Ludvig Rosenkrantz and Karen Mowatt’s little manor from the 1660s is surrounded by beautiful and historic grounds, including a Renaissance garden, a romantic landscape garden and the kitchen garden. From Rosendal Garden you get a grand view of the enveloping mountains Malmangernuten, melderskin and Laurdalstind, and of the waterfall Hattebergfossen and Hardangerfjorden. The garden has been built up over several hundred years of changing styles and fashions in gardening, Here you can experience more than 300 years of garden history.
Flowering most of the year
From the first Snowdrops in January there are flowers and bushes in bloom most of the year. The spring is beautiful with fruit trees in bloom, tulips, daffodils and ascension lilies. In early summer the Wisteria blooms and covers the southern wall of the manor with wonderful blue stems. I June bloom the rhododendron and asalea in many different colours. The roses bloom in full by July, and stay in bloom far into the autumn. The Rose garden is limited westward by a 300 year old buksbom. It is a leftover from the old renaissance garden of Ludvig Rosenkrantz and Karen Mowatt.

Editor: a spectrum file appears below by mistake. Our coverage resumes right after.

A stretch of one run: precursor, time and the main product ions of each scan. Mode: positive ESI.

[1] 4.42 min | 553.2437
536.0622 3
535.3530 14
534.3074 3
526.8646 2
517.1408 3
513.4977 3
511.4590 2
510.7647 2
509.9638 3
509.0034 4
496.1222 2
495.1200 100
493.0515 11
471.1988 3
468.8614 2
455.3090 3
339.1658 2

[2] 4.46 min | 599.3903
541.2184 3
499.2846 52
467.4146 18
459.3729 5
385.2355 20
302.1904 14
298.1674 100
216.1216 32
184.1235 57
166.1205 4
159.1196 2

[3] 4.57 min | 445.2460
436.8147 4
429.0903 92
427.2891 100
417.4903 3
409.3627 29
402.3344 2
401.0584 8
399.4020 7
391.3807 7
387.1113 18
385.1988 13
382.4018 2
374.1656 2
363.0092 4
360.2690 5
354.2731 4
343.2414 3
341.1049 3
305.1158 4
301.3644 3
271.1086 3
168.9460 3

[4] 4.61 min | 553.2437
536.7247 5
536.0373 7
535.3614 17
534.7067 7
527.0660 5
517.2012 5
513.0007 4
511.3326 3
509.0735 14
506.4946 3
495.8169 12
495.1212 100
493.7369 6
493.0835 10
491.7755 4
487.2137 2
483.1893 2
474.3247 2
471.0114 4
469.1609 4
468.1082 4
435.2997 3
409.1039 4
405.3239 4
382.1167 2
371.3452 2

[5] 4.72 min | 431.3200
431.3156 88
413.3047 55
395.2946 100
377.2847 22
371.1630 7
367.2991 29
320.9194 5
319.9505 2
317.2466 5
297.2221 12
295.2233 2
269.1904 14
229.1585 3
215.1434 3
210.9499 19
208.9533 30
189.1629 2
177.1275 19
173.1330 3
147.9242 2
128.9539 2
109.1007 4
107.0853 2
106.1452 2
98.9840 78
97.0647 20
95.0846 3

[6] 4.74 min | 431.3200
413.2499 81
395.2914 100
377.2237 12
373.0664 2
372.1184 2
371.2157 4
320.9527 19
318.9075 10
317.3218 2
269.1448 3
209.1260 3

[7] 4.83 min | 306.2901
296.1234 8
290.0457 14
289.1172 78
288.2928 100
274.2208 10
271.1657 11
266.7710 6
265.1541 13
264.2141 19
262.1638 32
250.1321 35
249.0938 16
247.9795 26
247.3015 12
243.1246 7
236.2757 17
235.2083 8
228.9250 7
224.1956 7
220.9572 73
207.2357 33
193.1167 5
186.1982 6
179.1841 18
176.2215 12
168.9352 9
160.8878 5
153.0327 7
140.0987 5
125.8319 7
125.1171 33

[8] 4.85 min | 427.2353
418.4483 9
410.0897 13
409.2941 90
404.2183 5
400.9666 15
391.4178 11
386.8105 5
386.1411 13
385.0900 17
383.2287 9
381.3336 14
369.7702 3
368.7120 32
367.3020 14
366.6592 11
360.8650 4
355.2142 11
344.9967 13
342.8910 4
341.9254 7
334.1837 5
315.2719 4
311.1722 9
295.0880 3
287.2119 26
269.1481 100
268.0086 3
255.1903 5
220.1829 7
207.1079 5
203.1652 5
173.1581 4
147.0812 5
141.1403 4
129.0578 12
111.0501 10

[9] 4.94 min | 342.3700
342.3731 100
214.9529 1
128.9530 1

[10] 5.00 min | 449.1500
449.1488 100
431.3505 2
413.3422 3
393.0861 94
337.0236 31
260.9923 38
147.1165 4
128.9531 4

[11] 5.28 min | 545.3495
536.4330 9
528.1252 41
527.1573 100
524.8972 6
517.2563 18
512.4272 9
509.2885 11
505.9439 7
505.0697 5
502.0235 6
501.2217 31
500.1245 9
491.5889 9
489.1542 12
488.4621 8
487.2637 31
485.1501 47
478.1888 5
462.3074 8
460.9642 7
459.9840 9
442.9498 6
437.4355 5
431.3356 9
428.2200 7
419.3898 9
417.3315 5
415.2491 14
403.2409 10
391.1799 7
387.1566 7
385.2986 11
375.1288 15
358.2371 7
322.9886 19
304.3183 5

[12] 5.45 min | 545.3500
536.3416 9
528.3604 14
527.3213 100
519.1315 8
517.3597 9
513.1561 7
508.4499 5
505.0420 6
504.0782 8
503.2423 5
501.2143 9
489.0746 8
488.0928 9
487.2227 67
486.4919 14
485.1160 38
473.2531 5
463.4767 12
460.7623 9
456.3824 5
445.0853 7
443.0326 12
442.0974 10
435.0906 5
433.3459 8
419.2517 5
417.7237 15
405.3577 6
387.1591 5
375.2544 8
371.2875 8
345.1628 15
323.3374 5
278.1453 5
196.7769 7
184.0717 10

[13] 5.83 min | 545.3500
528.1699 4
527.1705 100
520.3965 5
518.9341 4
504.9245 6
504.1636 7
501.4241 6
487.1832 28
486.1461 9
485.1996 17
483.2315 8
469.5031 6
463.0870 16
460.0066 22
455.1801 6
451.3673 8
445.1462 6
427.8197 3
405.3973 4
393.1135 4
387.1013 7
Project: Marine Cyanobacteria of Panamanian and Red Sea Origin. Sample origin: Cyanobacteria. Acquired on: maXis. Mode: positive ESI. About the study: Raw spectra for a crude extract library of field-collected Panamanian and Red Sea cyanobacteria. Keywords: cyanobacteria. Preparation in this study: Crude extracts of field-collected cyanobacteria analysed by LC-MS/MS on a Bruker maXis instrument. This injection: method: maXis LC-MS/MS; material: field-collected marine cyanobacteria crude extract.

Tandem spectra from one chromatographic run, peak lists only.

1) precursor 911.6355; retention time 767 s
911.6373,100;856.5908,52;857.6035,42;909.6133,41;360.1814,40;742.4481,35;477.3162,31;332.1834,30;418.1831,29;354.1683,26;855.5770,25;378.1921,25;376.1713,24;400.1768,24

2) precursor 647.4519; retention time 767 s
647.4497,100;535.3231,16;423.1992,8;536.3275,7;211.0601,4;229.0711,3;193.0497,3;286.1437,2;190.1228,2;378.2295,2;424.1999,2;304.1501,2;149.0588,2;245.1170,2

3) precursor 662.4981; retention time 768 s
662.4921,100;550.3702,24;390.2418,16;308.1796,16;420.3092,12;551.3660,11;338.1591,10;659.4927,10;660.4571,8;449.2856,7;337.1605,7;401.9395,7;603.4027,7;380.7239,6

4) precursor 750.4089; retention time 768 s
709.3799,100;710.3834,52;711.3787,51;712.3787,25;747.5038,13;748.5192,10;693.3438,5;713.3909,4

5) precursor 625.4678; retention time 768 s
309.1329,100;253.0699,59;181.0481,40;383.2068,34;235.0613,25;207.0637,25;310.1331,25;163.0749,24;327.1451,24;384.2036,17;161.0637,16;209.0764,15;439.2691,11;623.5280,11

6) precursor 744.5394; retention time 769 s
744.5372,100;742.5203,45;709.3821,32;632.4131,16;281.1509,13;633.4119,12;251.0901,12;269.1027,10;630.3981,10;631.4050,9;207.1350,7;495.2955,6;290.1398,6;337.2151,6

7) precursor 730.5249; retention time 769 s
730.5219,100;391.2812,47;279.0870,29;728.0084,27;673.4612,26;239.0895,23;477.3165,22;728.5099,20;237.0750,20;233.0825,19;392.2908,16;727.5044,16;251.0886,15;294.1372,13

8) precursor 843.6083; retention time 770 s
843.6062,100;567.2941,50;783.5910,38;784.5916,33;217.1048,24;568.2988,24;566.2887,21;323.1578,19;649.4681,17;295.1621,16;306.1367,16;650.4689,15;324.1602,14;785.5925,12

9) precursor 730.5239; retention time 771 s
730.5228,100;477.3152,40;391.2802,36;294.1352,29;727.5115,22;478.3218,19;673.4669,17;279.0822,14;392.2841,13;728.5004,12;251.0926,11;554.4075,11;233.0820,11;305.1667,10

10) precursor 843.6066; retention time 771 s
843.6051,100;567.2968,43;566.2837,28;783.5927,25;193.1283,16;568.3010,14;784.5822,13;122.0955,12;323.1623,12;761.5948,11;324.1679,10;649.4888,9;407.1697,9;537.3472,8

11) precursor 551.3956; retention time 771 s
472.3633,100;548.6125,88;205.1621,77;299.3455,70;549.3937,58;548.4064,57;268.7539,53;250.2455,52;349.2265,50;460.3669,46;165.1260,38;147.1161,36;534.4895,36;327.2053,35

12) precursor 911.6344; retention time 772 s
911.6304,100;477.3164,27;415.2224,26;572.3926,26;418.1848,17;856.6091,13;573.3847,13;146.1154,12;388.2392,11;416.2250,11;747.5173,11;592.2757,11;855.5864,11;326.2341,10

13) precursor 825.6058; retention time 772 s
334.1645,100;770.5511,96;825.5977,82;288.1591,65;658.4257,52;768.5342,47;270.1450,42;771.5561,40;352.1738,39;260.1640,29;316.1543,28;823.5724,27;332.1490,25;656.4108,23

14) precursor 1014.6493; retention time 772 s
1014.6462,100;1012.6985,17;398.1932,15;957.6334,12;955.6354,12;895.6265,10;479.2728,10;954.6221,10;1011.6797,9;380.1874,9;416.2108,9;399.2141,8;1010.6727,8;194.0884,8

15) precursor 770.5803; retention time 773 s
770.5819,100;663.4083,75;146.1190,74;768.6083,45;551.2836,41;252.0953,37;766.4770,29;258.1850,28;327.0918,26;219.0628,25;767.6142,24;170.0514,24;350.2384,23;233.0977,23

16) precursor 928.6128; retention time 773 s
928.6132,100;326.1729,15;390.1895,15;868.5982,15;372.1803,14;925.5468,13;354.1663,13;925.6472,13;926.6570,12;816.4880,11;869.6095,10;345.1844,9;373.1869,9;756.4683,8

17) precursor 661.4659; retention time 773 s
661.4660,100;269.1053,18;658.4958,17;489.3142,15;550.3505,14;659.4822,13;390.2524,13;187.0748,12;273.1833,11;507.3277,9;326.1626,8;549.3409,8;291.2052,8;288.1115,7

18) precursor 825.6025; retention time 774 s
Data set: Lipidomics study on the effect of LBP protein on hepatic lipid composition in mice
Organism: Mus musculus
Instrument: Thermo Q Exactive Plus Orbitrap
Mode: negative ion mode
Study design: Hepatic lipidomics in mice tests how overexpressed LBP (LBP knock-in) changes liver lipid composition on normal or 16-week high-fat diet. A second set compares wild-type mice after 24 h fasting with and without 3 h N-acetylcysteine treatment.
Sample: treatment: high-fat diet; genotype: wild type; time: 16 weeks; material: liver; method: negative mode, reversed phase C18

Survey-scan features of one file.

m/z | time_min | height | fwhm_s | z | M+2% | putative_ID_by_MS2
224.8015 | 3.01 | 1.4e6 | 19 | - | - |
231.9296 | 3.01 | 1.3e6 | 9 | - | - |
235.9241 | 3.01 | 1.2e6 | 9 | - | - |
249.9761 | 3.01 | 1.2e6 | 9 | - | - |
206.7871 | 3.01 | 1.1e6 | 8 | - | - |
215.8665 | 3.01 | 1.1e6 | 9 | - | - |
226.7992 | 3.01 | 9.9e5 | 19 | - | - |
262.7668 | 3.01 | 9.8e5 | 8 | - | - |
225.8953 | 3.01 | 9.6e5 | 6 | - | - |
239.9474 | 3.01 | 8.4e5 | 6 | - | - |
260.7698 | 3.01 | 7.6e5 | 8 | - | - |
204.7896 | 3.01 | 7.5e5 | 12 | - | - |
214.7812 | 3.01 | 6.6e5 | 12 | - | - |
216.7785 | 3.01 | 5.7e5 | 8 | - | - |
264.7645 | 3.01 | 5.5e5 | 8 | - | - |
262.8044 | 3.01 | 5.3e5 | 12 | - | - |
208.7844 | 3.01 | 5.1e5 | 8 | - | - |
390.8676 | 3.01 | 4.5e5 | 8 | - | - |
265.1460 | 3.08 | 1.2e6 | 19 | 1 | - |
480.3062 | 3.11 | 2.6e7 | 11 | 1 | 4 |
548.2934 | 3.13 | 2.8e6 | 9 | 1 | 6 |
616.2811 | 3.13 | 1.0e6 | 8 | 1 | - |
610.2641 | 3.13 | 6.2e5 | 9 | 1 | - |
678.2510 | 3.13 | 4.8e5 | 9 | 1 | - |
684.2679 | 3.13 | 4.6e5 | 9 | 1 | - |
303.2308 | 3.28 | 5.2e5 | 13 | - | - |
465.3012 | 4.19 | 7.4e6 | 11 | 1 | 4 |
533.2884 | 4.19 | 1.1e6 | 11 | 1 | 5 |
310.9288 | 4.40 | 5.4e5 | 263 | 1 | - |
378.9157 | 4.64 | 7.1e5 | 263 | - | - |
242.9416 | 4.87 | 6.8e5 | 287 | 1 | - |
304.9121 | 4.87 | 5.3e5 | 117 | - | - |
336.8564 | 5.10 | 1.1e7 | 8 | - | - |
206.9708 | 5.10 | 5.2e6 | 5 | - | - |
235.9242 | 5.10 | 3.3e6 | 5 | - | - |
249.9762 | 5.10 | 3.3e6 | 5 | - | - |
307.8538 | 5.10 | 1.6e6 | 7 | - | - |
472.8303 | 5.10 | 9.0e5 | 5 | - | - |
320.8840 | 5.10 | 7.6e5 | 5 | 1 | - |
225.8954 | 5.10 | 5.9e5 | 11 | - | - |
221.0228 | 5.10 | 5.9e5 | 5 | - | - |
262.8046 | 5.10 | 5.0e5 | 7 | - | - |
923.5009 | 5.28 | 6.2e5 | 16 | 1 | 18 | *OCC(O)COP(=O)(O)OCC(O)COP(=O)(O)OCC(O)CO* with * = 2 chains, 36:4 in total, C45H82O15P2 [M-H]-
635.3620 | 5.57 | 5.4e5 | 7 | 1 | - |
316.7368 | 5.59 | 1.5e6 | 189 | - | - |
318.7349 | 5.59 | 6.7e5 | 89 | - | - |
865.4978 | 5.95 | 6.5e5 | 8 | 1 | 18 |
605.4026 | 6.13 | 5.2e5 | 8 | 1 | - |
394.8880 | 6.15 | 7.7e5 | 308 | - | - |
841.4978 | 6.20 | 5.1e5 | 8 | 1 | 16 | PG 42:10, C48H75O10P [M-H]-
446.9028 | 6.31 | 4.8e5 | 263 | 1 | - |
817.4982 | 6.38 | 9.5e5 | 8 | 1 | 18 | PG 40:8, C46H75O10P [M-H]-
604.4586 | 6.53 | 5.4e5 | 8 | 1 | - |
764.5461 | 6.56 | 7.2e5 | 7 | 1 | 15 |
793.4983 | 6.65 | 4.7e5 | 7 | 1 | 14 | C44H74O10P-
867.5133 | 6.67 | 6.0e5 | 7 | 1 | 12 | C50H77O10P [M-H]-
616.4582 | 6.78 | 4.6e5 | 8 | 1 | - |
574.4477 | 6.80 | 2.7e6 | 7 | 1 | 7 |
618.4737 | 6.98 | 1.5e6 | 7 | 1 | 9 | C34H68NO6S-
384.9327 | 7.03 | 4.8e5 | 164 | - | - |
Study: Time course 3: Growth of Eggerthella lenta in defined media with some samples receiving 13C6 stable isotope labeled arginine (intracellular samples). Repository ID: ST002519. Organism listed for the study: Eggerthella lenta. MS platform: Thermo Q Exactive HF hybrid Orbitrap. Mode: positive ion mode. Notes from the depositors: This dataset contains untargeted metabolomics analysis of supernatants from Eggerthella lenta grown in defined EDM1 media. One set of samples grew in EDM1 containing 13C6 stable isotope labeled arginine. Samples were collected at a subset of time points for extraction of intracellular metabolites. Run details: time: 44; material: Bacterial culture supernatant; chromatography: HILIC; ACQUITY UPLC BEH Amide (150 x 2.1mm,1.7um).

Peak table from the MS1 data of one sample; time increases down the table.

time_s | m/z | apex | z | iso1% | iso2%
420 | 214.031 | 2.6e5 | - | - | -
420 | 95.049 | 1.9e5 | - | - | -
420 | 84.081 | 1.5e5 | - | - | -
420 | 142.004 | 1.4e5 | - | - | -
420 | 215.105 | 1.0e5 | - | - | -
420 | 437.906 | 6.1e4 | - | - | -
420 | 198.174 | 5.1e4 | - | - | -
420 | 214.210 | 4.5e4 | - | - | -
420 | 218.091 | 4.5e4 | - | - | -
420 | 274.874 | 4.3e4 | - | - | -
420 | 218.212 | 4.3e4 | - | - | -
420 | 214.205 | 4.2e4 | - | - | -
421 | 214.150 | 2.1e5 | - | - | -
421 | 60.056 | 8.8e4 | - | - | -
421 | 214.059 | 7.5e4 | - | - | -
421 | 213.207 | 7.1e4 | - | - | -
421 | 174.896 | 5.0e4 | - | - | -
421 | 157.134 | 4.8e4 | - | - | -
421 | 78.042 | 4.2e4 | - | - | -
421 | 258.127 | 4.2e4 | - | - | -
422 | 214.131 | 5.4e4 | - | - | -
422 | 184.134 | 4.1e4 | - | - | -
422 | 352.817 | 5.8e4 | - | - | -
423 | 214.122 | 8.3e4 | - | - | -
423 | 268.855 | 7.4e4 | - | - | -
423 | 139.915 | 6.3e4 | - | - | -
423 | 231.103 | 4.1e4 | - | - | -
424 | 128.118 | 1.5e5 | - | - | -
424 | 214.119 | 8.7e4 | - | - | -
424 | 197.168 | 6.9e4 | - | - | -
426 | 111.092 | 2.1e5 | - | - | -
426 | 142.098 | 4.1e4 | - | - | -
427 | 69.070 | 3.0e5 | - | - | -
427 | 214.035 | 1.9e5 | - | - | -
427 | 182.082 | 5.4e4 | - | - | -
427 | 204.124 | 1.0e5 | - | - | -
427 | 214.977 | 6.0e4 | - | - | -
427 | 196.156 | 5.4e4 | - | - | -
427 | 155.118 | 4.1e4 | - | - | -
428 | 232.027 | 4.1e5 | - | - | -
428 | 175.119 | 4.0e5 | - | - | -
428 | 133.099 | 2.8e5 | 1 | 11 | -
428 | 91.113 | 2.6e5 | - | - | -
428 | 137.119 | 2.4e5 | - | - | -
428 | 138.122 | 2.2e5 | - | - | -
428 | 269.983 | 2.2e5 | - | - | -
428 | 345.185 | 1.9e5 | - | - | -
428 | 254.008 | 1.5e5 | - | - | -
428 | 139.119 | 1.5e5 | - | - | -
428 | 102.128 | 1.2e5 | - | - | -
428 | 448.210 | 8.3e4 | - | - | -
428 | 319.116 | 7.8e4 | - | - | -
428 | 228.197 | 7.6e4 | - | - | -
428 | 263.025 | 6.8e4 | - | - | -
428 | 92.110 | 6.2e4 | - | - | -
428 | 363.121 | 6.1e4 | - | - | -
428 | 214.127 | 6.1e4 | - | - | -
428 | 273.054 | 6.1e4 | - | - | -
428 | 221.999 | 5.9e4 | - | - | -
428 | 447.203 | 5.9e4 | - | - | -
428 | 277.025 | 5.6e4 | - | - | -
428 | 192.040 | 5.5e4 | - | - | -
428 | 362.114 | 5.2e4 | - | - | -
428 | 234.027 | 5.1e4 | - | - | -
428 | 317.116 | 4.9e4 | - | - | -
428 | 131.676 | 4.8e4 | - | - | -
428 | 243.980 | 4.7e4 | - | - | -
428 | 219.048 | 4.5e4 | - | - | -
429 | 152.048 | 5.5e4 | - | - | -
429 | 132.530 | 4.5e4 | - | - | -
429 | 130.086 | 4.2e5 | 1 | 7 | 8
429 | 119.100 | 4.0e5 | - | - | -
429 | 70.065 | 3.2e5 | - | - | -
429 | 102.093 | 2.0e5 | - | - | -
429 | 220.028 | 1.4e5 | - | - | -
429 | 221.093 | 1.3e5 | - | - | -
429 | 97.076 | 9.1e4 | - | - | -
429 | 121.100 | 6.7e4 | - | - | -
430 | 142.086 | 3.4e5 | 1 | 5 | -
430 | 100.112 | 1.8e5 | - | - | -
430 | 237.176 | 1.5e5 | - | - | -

Renaissance garden and landscape park
The 60-acre gardens ranging from rose garden with parterre pattern from the Renaissance to the Victorian landscape garden from about 1850, and the newly renovated kitchen and herb garden.
It’s nice to have a walk on your own in Rosendal Gardens, you may also get a guided tour (groups / pre-booking only).
The tennant farm Treo
The tennant farm Treo is today a part of the museum Baroniet Rosendal. Treo’s history can be traced back to 1840, when it used to be a tennants farm directly under the manor. The farm is beautifully situated between the Landscape Garden and the waterfall Hattebergsfossen. Just a short walk from the manor. Treo combines different functions in one house; livingroom, farmhouse and henhouse.
The tennant’s farm Treo gives an impression of everyday life with farm animals and activities, and has recently been restored to show it as it was when the last family lived in the 1930s. This was done out of a wish to show the life on a tennants farm and the socio-historic picture to the visitors.